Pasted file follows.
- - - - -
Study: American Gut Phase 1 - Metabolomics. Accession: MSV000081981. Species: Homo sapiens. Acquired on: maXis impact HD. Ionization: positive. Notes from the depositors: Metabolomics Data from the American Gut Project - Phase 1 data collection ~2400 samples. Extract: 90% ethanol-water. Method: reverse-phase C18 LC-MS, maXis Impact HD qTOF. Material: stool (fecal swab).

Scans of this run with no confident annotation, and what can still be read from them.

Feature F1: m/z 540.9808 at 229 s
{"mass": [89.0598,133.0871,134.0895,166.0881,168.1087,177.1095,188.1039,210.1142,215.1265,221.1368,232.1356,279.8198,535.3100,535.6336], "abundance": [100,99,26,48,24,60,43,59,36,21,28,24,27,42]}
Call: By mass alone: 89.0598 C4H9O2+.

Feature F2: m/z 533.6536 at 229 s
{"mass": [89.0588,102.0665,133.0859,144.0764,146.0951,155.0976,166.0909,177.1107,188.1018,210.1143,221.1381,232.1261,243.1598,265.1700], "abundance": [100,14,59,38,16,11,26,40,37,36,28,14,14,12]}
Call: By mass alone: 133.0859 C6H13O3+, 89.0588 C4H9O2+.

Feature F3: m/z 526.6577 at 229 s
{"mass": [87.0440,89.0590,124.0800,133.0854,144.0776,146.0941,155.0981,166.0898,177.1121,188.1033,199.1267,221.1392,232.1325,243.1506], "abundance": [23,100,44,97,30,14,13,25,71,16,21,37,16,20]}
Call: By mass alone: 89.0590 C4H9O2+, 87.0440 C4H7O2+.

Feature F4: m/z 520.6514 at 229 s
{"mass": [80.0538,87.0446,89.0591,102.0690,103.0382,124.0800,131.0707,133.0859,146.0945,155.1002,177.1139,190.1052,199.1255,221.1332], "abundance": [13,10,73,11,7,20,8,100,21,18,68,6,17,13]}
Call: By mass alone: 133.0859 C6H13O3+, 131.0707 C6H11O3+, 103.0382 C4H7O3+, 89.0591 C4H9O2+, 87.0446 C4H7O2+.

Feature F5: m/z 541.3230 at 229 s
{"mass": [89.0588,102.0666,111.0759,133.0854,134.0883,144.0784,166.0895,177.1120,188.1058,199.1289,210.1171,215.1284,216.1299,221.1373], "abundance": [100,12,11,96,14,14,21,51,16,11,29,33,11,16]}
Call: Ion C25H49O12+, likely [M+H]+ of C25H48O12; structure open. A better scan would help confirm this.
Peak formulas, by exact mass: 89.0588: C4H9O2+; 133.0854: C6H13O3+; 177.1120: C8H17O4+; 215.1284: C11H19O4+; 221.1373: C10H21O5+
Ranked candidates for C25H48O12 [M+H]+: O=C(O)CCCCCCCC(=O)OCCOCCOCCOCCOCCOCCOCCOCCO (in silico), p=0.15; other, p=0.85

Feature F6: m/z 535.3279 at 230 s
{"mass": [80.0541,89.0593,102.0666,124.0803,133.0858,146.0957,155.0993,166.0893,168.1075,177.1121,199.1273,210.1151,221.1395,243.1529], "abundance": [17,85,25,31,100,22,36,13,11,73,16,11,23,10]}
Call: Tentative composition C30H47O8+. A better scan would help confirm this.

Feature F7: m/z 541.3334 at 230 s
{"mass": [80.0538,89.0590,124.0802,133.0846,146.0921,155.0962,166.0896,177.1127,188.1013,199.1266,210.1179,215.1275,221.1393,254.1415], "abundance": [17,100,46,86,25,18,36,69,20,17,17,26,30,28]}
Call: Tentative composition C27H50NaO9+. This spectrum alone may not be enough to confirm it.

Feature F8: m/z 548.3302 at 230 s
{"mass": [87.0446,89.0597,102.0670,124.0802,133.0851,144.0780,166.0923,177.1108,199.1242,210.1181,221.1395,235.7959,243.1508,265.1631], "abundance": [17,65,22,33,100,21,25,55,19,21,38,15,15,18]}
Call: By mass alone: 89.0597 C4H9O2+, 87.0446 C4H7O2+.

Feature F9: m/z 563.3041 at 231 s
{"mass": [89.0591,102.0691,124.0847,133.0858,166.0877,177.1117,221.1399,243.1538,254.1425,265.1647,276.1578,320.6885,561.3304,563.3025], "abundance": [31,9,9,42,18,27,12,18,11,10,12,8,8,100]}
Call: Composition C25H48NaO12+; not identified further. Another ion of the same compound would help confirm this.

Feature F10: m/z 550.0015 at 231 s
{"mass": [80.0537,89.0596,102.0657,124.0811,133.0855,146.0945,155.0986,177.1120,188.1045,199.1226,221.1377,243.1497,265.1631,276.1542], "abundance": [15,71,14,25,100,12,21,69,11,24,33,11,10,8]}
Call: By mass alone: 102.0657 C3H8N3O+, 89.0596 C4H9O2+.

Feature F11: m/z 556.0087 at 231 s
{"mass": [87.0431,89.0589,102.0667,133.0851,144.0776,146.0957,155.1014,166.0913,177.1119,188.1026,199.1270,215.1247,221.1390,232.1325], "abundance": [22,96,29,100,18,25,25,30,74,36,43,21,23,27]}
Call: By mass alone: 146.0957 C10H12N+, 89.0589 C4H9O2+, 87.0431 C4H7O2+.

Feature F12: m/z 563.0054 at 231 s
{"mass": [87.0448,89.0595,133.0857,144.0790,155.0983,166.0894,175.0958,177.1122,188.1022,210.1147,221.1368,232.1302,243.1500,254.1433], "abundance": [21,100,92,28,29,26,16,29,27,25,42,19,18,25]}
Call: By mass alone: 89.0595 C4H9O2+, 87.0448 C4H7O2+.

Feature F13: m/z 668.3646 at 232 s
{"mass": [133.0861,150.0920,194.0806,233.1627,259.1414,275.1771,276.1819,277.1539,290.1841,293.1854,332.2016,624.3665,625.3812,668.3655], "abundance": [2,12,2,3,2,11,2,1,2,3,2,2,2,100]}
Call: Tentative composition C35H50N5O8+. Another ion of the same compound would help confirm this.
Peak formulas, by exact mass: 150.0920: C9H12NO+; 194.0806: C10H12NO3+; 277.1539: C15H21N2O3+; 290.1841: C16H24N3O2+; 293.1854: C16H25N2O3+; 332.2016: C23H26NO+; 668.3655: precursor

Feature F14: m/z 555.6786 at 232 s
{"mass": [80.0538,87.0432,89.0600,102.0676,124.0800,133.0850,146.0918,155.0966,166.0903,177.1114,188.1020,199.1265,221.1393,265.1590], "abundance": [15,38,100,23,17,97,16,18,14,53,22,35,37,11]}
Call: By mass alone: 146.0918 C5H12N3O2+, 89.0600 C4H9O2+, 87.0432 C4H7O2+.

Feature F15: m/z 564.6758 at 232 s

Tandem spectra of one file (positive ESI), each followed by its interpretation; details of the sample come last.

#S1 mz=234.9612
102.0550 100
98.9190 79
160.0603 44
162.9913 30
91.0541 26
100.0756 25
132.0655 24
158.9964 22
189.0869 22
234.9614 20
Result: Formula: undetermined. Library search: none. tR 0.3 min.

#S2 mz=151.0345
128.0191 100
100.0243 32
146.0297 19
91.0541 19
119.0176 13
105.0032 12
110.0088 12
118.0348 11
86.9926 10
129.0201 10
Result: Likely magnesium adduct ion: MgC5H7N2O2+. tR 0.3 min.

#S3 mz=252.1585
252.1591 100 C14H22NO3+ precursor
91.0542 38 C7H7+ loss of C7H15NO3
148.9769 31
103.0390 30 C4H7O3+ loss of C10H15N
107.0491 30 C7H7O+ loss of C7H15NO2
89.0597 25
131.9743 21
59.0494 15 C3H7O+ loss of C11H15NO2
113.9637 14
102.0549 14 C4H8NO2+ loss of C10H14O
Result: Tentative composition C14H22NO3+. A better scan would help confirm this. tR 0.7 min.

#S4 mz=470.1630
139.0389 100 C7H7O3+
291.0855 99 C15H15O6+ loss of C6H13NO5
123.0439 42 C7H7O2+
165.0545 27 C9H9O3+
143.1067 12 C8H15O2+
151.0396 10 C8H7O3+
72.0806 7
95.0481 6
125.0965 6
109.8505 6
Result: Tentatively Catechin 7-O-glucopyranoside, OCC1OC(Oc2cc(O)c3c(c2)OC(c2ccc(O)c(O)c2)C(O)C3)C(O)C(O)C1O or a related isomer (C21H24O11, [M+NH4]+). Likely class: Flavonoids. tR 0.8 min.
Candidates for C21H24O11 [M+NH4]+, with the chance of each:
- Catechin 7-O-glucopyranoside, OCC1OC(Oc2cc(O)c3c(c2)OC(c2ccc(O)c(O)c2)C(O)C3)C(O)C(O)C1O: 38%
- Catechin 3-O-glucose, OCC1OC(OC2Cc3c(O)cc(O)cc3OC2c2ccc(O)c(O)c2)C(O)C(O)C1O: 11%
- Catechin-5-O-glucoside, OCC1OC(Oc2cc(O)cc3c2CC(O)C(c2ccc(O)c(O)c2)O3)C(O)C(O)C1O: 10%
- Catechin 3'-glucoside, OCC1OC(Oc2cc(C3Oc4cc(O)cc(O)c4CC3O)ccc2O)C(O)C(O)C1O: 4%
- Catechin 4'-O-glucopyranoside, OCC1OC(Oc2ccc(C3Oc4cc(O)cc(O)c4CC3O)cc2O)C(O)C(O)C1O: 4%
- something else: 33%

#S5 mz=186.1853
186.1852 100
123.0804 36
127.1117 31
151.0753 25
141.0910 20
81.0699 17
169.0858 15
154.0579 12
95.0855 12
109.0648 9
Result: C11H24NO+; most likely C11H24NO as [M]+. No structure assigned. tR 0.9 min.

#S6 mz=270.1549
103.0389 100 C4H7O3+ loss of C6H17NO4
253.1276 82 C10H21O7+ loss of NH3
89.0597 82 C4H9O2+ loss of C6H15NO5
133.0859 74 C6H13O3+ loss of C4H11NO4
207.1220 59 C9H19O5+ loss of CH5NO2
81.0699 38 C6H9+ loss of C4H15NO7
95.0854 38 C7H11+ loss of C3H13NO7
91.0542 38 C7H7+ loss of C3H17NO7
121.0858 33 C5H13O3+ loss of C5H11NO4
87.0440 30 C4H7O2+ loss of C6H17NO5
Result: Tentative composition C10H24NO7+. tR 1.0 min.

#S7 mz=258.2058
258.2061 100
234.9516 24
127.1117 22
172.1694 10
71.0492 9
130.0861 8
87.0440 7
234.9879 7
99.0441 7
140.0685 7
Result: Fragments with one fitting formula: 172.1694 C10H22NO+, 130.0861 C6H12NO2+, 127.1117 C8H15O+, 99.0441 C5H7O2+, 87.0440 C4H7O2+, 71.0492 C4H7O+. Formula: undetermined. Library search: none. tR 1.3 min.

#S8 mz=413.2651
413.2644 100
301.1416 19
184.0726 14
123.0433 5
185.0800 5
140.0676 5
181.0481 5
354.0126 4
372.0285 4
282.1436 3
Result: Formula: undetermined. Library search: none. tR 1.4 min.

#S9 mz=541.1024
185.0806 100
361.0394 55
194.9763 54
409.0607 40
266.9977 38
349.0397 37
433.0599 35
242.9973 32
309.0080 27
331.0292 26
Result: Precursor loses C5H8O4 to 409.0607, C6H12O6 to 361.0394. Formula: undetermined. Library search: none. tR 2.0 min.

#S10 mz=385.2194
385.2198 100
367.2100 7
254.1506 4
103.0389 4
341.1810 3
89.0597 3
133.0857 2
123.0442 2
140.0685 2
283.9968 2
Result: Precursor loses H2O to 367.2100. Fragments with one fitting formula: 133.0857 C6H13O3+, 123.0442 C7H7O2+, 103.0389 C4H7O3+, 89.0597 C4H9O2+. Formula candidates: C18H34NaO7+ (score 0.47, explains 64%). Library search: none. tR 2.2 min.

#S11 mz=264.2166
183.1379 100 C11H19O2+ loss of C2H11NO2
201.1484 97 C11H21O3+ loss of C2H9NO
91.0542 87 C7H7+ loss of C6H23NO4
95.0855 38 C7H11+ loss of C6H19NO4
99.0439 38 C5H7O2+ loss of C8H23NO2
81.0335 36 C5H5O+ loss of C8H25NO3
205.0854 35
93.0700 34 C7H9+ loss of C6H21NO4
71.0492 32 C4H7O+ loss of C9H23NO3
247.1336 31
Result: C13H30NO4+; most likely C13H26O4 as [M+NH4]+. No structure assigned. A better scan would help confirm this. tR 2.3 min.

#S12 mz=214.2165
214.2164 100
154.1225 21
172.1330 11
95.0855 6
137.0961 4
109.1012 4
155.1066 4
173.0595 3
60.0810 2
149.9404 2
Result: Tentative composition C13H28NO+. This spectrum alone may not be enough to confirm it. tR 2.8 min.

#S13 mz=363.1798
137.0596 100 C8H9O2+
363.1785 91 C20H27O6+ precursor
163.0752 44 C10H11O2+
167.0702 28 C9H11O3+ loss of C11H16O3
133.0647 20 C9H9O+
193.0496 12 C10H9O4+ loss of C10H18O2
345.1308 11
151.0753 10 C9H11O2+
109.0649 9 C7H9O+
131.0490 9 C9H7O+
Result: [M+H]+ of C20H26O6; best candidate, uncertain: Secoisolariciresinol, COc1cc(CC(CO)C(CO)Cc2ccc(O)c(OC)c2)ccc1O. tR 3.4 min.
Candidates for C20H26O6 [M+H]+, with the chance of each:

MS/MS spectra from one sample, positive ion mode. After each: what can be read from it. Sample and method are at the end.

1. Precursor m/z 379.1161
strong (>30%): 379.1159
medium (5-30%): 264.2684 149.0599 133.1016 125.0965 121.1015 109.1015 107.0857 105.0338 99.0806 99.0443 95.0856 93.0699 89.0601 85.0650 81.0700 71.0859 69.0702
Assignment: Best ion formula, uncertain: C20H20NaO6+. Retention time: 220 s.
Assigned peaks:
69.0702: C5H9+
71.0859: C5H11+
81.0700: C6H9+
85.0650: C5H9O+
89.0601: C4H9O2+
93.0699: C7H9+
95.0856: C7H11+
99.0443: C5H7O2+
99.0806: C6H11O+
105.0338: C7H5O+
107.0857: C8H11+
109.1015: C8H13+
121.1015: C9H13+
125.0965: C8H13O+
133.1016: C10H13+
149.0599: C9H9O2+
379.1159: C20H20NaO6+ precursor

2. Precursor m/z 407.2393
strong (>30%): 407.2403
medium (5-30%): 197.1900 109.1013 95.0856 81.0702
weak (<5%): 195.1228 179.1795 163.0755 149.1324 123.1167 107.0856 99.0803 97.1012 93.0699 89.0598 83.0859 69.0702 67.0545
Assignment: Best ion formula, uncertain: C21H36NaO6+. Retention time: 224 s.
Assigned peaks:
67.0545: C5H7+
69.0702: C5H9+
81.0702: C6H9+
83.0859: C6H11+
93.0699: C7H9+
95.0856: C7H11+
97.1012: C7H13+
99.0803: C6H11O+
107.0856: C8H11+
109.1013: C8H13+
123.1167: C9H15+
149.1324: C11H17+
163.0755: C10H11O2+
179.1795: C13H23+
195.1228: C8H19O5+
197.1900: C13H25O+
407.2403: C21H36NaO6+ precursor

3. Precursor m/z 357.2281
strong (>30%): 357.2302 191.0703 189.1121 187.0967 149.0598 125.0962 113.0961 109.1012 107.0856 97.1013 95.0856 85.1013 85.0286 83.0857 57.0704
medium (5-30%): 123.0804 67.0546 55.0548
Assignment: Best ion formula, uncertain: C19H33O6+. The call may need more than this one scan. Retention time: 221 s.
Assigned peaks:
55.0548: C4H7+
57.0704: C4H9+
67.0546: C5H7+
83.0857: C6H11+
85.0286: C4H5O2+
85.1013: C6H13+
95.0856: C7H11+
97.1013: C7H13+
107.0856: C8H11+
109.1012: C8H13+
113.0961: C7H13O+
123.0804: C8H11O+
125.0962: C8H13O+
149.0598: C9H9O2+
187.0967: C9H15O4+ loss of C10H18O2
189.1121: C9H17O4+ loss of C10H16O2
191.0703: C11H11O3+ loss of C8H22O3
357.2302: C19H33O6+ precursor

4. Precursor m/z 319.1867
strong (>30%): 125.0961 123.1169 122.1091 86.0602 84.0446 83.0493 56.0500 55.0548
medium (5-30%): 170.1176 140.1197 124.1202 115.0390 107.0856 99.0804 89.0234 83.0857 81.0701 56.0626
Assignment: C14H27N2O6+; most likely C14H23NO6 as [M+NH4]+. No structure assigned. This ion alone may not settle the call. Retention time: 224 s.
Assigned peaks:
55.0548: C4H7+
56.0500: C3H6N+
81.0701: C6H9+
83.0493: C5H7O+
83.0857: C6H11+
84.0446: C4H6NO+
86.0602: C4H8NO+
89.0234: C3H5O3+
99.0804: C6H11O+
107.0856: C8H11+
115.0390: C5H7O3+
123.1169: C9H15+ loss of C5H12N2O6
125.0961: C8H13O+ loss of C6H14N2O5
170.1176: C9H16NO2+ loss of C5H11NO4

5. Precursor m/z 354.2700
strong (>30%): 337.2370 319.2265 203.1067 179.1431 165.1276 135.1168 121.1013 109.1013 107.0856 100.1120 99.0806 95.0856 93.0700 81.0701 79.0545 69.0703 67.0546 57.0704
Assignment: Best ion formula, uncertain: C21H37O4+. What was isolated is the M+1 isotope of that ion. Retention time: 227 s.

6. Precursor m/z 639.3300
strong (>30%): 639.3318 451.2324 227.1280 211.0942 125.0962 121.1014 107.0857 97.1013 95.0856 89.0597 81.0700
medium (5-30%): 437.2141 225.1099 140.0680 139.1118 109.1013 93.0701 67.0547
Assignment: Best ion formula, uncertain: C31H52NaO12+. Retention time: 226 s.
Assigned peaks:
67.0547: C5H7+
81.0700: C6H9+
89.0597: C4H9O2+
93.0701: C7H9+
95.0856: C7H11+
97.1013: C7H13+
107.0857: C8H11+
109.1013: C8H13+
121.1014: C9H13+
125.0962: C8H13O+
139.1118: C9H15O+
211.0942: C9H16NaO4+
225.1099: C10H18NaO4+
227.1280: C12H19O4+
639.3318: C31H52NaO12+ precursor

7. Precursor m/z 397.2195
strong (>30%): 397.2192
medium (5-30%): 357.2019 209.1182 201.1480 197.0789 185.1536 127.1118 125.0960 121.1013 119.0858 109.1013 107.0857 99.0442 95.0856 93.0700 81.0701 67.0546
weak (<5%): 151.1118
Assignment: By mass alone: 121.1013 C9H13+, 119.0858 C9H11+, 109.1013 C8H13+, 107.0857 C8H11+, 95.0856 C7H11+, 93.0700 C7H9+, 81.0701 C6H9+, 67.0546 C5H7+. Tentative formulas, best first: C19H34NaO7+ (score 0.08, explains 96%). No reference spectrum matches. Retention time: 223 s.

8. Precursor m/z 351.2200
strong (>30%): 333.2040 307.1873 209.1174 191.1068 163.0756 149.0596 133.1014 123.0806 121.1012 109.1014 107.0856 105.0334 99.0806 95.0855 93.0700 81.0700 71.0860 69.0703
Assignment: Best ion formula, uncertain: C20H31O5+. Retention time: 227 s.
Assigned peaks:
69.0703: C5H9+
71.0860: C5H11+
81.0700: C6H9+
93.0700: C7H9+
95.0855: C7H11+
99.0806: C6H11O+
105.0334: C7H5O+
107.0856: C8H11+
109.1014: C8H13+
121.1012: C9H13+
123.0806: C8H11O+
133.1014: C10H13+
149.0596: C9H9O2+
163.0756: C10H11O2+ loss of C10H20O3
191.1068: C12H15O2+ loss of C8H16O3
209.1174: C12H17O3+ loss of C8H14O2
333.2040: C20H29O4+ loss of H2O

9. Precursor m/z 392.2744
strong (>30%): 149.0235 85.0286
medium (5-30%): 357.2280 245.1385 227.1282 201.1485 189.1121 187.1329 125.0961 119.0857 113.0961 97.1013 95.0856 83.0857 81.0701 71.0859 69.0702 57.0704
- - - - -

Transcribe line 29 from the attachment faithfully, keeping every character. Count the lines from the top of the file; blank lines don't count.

Feature F9: m/z 563.3041 at 231 s